On November 16, 2022, the U.S. Congress passed a bill that would limit enforceability of nondisclosure and nondisparagement provisions in pre-dispute agreements with employees and independent contractors relating to sexual harassment and sexual assault allegations. The bill, S. 4524, or the "Speak Out Act," passed the U.S. House of Representatives with a vote of 315-109, the vote coming after the U.S. Senate passed the bill on September 29, 2022.
If the president signs the bill into law (which is expected), the bill would render agreements reached before a sexual assault or sexual harassment dispute arises unenforceable in "instances in which conduct is alleged to have violated Federal, State, or Tribal Law." The Speak Out Act bill follows the passage of the "Ending Forced Arbitration of Sexual Assault and Sexual Harassment Act" in February 2022, which similarly limits the enforcement arbitration agreements or join-action waivers with respect to sexual harassment or sexual assault cases that were "agreed to before the dispute arises."
However, the Speak Out Act is likely to have minimal impact on employers. Since the Speak Out Act would only apply to agreements executed before a sexual harassment or sexual assault dispute arises, it would not apply to separation agreements reached after sexual harassment or sexual assault allegations are made or to settlement agreements reached after such allegations are filed in court. Additionally, most employers' pre-dispute nondisclosure/confidentiality agreements are designed to prevent the future use or disclosure of proprietary information and trade secrets, not sexual harassment or sexual assault allegations. That would not change under the Speak Out Act as it specifically states that "[n]othing in this Act shall prohibit an employer and an employee from protecting trade secrets or proprietary information."
That said, a broad pre-dispute nondisclosure/confidentiality provision in an agreement prohibiting the prospective disclosure of all facts relating to one's employment would likely be problematic. Employers may want to review such agreements to assure they are not overly broad.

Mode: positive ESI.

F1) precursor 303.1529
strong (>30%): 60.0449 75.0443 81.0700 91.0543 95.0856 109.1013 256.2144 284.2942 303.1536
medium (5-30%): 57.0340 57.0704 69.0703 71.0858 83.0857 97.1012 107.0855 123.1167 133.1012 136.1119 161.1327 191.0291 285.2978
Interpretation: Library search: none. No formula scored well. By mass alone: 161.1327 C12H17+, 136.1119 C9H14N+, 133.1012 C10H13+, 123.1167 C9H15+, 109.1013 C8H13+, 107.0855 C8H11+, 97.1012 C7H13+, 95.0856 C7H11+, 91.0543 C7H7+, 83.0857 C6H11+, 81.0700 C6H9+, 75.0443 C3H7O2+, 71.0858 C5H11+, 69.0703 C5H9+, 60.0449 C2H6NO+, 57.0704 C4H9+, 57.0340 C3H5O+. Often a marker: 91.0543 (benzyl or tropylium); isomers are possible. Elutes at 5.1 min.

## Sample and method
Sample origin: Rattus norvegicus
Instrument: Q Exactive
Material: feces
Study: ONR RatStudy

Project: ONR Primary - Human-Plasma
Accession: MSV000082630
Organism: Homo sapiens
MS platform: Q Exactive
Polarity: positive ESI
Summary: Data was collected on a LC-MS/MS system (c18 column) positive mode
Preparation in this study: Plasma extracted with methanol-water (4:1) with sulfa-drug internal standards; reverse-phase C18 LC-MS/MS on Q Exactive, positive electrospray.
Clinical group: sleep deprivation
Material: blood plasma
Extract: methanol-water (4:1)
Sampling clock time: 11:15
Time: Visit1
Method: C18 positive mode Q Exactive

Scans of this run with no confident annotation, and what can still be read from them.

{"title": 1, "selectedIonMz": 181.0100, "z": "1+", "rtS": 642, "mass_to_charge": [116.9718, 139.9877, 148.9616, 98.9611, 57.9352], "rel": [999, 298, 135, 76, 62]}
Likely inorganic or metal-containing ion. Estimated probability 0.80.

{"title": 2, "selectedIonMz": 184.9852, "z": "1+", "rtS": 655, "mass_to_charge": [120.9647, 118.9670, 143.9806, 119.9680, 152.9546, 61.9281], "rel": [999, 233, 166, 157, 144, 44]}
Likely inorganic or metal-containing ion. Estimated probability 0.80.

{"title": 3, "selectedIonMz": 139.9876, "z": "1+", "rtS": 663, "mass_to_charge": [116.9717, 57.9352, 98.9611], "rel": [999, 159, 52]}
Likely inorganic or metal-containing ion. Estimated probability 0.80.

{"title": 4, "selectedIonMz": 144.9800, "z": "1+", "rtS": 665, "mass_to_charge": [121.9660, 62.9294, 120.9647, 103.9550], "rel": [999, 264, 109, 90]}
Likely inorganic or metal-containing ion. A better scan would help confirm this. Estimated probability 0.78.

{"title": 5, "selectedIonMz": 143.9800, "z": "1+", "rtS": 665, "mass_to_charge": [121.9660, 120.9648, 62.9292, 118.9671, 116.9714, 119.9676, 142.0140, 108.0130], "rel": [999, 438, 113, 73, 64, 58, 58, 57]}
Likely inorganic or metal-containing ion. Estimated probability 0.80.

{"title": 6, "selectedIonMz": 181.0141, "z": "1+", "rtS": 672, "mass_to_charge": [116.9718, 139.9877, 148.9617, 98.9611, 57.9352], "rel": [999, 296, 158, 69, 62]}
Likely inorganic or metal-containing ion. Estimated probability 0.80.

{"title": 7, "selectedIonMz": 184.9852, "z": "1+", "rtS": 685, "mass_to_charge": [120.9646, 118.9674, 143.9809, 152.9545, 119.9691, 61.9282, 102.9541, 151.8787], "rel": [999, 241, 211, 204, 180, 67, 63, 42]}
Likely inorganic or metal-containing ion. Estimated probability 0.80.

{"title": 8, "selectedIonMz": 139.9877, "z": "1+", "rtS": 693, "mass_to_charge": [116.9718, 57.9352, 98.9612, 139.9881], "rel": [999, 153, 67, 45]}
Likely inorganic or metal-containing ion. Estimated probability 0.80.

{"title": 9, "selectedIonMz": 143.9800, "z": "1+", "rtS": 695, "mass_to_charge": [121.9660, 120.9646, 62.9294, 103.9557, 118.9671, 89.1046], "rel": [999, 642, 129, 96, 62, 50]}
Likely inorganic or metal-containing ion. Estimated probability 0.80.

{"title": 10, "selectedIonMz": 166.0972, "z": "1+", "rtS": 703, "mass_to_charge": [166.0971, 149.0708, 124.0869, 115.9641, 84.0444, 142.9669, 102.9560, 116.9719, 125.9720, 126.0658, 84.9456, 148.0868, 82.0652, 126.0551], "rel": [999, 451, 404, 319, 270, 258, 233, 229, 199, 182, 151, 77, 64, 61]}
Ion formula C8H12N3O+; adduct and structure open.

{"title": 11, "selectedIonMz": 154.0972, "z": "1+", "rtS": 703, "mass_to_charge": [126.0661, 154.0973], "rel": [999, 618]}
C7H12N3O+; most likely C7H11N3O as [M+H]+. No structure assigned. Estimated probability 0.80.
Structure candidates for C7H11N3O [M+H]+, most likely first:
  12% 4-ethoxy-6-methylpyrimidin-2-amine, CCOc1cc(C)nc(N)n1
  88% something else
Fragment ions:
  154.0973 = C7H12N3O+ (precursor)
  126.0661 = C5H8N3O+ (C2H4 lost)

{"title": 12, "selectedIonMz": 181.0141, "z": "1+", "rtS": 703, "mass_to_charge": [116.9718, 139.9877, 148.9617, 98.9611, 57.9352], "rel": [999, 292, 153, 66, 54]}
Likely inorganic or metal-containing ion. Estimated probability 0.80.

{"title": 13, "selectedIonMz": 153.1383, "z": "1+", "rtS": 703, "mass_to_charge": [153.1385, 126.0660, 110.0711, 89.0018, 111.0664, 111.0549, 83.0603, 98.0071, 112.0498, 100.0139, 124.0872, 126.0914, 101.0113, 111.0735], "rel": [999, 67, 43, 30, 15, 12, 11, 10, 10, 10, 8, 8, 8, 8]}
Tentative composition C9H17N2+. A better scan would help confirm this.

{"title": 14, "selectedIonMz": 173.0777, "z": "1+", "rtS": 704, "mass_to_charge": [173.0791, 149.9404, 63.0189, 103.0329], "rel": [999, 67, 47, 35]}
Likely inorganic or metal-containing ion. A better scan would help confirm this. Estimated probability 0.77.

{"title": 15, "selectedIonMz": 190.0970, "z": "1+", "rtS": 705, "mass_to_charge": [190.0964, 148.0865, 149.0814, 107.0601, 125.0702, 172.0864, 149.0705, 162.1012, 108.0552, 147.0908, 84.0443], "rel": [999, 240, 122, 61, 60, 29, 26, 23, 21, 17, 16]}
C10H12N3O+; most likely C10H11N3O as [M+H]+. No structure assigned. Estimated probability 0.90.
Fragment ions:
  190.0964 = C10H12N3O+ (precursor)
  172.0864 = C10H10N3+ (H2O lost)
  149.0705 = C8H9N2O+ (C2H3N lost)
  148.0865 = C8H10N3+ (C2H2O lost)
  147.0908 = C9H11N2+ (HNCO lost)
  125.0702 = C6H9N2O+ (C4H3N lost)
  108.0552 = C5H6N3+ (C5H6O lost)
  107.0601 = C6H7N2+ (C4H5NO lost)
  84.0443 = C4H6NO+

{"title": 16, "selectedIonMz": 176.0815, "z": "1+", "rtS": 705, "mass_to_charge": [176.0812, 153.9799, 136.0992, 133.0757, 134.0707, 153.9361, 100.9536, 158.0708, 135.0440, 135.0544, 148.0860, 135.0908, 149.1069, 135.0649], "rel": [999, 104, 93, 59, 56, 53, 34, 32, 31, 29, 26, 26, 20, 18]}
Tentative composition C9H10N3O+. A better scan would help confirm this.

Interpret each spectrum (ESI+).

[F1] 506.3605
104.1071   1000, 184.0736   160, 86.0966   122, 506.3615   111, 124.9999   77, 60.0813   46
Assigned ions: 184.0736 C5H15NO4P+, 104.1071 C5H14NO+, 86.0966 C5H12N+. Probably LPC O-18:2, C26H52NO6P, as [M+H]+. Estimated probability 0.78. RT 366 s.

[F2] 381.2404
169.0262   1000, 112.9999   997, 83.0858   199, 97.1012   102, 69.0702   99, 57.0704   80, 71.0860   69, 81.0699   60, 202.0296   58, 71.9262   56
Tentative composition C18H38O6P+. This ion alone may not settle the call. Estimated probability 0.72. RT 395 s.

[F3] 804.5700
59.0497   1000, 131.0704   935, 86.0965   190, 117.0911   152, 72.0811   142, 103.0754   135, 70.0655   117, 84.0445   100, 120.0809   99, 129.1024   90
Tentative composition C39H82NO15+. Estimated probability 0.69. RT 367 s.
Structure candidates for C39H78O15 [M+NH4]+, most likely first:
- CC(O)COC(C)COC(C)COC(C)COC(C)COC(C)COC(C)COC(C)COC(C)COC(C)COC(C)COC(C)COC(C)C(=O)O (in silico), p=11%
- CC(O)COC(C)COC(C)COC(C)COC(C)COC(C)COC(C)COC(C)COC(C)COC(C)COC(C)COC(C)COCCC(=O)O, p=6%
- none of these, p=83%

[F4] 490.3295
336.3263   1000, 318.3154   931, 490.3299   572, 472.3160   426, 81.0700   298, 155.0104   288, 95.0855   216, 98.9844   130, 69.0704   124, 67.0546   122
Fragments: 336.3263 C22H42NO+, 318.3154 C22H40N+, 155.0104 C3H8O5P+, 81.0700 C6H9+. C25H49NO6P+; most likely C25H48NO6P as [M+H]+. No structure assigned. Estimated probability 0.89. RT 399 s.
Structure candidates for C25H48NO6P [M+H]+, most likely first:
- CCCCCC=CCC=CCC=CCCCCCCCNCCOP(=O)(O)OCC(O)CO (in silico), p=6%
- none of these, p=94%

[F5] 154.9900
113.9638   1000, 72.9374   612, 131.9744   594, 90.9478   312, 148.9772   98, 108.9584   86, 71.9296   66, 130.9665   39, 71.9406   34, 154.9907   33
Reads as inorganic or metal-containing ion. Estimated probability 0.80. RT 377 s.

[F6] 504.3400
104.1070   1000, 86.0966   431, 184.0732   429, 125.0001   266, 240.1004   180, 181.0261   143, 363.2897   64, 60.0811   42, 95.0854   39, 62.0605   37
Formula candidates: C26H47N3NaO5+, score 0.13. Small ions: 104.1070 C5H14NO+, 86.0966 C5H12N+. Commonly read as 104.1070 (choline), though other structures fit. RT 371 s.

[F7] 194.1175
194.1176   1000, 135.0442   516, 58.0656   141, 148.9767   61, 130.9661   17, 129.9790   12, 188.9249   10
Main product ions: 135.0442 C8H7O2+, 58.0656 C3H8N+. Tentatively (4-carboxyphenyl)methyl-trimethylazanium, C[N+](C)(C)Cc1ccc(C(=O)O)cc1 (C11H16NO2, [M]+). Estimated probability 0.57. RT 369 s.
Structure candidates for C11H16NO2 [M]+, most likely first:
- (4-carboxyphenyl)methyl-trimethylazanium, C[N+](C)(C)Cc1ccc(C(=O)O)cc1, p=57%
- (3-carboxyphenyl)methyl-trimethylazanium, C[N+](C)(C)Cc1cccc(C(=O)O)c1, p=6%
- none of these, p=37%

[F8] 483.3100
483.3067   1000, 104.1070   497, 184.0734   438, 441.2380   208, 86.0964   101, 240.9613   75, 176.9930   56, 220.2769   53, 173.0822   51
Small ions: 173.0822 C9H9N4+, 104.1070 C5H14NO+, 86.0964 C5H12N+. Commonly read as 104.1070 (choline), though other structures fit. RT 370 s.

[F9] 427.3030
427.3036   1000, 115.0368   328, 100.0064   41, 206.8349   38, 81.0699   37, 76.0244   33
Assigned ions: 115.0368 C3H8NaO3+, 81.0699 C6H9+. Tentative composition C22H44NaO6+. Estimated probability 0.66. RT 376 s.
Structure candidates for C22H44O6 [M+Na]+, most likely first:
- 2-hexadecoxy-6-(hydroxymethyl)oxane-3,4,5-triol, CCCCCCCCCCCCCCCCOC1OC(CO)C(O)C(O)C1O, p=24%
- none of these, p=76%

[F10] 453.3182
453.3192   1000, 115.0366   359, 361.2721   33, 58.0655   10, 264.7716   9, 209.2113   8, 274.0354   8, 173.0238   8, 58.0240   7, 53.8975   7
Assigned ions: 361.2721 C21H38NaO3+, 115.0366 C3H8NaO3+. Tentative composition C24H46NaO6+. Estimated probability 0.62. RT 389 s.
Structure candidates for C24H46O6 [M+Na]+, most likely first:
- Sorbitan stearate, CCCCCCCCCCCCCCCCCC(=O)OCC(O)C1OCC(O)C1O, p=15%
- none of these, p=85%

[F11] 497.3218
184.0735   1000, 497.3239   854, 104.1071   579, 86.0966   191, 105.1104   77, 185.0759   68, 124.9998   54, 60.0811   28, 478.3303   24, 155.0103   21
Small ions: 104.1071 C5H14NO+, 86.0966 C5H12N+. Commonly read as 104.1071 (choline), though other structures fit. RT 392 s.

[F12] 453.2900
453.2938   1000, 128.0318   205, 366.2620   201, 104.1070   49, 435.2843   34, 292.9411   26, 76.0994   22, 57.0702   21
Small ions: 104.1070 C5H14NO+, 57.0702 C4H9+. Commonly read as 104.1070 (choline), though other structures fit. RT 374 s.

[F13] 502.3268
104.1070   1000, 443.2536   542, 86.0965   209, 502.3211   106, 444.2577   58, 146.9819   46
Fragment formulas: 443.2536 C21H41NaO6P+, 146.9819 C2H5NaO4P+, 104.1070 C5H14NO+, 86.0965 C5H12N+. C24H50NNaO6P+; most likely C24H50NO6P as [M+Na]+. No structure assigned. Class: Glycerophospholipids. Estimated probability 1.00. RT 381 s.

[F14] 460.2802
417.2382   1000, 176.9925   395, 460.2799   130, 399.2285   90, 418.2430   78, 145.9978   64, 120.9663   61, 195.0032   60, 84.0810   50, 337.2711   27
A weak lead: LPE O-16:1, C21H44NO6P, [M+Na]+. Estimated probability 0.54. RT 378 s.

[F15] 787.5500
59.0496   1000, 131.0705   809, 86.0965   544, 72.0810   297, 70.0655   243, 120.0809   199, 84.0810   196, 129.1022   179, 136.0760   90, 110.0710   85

Further, although the federal act may be limited in its practical impact, many states have laws that more robustly limit the enforcement of nondisclosure and nondisparagement provisions.
The bill defines the key terms as follows:
A "nondisclosure clause" is "a provision in a contract or agreement that requires the parties to the contract or agreement not to disclose or discuss conduct, the existence of a settlement involving conduct, or information covered by the terms and conditions of the contract or agreement."
A "nondisparagement clause" is "a provision in a contract or agreement that requires 1 or more parties to the contract or agreement not to make a negative statement about another party that relates to the contract, agreement, claim, or case."
Sexual Assault Dispute
A "sexual assault dispute" refers to "a dispute involving a nonconsensual sexual act or sexual contact, as such terms are defined in section 2246 of title 18, United States Code, or similar applicable Tribal or State law, including when the victim lacks capacity to consent."
Sexual Harassment Dispute
A "sexual harassment dispute" refers to "a dispute relating to conduct that is alleged to constitute sexual harassment under applicable Federal, Tribal, or State law."
Employers may want to consider reviewing their employment agreements, arbitration agreements, and nondisclosure agreements to determine to what extent they include nondisclosure or nondisparagement clauses that would prohibit employees and/or independent contractors from discussing sexual harassment or sexual assault allegations. Employers may further want to consider whether any additional obligations exist under state or local law. The bill would not supersede any state or local law governing nondisclosure or nondisparagement agreements that are "at least as protective of the right of an individual to speak freely."
The Speak Out Act would apply to any claim that is filed under federal, state, or tribal law after its enactment.
Ogletree Deakins will continue to monitor this bill and provide updates on our Arbitration and Alternative Dispute Resolution blog. Important information for employers also is available via the firm's webinar and podcast programs.
The content of this article is intended to provide a general guide to the subject matter. Specialist advice should be sought about your specific circumstances.